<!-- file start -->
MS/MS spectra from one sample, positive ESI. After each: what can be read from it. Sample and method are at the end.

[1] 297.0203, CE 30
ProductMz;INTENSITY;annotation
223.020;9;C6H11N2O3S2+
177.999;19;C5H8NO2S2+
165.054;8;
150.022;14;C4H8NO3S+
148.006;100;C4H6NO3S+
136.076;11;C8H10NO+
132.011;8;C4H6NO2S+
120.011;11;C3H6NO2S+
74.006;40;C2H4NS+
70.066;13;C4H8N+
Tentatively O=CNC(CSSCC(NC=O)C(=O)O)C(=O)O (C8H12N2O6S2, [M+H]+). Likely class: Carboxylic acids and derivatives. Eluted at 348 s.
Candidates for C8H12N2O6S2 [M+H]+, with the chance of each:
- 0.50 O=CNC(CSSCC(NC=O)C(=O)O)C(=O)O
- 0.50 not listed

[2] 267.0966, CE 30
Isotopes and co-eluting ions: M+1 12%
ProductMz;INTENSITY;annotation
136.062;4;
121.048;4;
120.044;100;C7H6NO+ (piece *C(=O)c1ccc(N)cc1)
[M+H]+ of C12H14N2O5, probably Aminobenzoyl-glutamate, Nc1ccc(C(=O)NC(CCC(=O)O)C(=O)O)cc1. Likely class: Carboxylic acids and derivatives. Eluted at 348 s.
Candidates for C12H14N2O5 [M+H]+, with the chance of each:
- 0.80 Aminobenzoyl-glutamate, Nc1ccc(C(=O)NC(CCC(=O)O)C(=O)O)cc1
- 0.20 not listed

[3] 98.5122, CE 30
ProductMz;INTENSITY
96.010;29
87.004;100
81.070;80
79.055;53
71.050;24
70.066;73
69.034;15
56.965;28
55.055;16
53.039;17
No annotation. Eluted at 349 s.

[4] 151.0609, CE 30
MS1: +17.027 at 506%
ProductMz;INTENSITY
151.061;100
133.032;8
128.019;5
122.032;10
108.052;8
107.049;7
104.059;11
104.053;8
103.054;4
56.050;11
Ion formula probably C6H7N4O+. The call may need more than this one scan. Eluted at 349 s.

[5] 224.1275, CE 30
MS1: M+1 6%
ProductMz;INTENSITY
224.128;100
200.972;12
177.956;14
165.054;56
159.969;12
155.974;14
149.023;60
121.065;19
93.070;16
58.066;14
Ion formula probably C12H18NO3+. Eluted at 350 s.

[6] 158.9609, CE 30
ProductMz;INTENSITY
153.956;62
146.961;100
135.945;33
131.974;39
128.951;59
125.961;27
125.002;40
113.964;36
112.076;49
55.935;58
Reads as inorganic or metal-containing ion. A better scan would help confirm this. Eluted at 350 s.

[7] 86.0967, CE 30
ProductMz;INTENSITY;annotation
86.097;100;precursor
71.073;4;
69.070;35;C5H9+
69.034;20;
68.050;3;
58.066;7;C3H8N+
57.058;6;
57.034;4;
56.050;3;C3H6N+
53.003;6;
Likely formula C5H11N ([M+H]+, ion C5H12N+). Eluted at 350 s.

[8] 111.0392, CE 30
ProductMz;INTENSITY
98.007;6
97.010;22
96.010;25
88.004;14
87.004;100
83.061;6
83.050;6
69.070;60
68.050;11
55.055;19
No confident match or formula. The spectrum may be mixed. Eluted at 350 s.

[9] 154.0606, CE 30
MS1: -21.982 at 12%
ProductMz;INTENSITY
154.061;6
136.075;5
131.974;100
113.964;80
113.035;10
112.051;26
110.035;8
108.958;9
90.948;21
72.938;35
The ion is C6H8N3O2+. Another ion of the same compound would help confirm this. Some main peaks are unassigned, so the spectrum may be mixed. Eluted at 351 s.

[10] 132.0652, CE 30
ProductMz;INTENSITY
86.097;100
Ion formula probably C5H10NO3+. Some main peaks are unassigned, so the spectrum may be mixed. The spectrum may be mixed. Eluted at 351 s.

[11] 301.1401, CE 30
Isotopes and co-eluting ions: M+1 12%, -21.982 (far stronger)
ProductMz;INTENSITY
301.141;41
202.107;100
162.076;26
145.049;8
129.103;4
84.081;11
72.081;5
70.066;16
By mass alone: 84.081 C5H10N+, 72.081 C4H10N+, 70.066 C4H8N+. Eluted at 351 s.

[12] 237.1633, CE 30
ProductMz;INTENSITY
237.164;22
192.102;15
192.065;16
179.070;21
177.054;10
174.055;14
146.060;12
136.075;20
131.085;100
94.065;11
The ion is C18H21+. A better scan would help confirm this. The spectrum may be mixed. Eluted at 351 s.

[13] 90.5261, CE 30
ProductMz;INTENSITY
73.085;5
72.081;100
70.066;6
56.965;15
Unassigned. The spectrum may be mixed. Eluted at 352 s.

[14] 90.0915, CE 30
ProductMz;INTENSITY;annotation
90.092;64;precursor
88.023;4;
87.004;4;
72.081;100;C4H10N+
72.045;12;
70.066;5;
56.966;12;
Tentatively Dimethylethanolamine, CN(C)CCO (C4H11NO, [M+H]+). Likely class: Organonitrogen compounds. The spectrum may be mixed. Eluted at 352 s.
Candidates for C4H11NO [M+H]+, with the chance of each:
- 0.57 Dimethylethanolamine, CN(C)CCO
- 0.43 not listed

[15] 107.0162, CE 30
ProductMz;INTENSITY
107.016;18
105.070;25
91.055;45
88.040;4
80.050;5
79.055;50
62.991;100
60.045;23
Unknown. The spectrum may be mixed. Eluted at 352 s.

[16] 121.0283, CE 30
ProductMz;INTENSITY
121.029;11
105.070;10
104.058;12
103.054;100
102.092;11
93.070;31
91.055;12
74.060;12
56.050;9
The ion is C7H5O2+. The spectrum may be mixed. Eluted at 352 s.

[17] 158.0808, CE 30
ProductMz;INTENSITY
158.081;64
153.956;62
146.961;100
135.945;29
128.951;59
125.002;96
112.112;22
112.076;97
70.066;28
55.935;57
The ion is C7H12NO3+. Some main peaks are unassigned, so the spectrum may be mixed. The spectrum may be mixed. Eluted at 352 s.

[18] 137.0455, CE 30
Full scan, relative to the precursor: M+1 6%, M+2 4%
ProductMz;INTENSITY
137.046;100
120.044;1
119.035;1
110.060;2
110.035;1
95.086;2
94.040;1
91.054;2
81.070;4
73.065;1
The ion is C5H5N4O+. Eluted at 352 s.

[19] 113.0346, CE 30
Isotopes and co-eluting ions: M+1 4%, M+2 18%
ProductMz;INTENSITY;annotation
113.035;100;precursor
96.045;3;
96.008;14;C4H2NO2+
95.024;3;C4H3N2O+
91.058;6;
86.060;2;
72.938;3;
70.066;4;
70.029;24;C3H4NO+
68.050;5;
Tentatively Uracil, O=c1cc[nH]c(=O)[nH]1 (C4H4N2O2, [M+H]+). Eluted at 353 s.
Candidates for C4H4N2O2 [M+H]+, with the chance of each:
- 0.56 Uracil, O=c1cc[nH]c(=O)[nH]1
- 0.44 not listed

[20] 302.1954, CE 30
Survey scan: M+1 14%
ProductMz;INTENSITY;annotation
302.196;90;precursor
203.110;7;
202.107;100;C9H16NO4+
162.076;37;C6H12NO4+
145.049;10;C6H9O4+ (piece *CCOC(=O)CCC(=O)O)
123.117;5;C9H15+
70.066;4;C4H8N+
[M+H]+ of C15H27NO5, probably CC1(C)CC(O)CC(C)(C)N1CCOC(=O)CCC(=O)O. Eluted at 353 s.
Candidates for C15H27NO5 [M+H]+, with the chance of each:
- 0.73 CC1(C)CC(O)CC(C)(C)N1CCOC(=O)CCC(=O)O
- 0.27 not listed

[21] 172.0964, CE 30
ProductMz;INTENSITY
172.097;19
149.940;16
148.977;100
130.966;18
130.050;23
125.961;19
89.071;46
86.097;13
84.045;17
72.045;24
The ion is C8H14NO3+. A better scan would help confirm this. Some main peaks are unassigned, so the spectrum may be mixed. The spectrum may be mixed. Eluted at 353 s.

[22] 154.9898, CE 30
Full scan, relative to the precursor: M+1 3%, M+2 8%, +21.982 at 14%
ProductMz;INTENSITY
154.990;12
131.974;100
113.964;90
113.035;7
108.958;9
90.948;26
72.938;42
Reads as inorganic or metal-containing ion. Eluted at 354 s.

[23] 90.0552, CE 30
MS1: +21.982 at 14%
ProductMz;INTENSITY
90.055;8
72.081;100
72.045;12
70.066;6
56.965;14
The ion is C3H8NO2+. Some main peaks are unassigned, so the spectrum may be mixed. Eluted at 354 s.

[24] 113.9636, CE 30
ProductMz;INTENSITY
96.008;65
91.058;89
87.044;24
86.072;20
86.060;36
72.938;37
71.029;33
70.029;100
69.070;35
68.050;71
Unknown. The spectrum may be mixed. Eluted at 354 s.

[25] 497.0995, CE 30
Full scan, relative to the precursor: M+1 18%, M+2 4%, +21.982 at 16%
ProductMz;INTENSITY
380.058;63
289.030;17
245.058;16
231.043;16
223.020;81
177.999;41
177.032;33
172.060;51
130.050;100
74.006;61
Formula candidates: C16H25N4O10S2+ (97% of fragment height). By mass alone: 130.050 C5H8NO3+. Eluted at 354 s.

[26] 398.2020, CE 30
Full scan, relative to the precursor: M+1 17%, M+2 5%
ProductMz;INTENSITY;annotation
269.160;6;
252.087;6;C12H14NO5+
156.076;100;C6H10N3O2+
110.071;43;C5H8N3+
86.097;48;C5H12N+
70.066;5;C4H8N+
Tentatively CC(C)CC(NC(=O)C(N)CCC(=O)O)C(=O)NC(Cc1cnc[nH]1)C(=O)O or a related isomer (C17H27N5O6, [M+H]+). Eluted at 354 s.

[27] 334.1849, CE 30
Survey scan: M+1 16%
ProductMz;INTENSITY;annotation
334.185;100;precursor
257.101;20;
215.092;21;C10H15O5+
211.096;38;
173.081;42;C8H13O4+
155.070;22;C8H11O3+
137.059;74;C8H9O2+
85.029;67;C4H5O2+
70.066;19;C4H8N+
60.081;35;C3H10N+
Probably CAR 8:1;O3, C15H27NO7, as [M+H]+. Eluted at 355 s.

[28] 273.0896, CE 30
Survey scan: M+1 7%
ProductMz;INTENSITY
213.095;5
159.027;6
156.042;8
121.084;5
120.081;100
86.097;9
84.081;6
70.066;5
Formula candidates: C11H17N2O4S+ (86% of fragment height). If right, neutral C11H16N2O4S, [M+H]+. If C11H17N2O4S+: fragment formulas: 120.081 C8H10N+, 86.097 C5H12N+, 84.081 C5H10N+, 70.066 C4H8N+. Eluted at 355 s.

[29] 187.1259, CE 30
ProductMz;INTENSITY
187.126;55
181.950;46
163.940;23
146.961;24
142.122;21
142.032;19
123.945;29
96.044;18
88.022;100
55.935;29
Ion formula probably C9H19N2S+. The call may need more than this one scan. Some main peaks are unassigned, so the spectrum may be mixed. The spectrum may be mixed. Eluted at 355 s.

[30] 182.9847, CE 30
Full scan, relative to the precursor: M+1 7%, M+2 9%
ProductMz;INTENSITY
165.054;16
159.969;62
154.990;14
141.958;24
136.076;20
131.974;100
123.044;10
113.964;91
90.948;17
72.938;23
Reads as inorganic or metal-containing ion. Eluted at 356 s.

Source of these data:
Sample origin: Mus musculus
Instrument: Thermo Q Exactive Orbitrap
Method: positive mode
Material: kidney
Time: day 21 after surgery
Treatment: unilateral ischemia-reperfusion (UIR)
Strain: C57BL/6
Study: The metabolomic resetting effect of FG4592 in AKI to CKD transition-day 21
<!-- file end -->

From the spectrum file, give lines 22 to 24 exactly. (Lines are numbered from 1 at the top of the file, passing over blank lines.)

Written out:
121.048;4;
120.044;100;C7H6NO+ (piece *C(=O)c1ccc(N)cc1)
[M+H]+ of C12H14N2O5, probably Aminobenzoyl-glutamate, Nc1ccc(C(=O)NC(CCC(=O)O)C(=O)O)cc1. Likely class: Carboxylic acids and derivatives. Eluted at 348 s.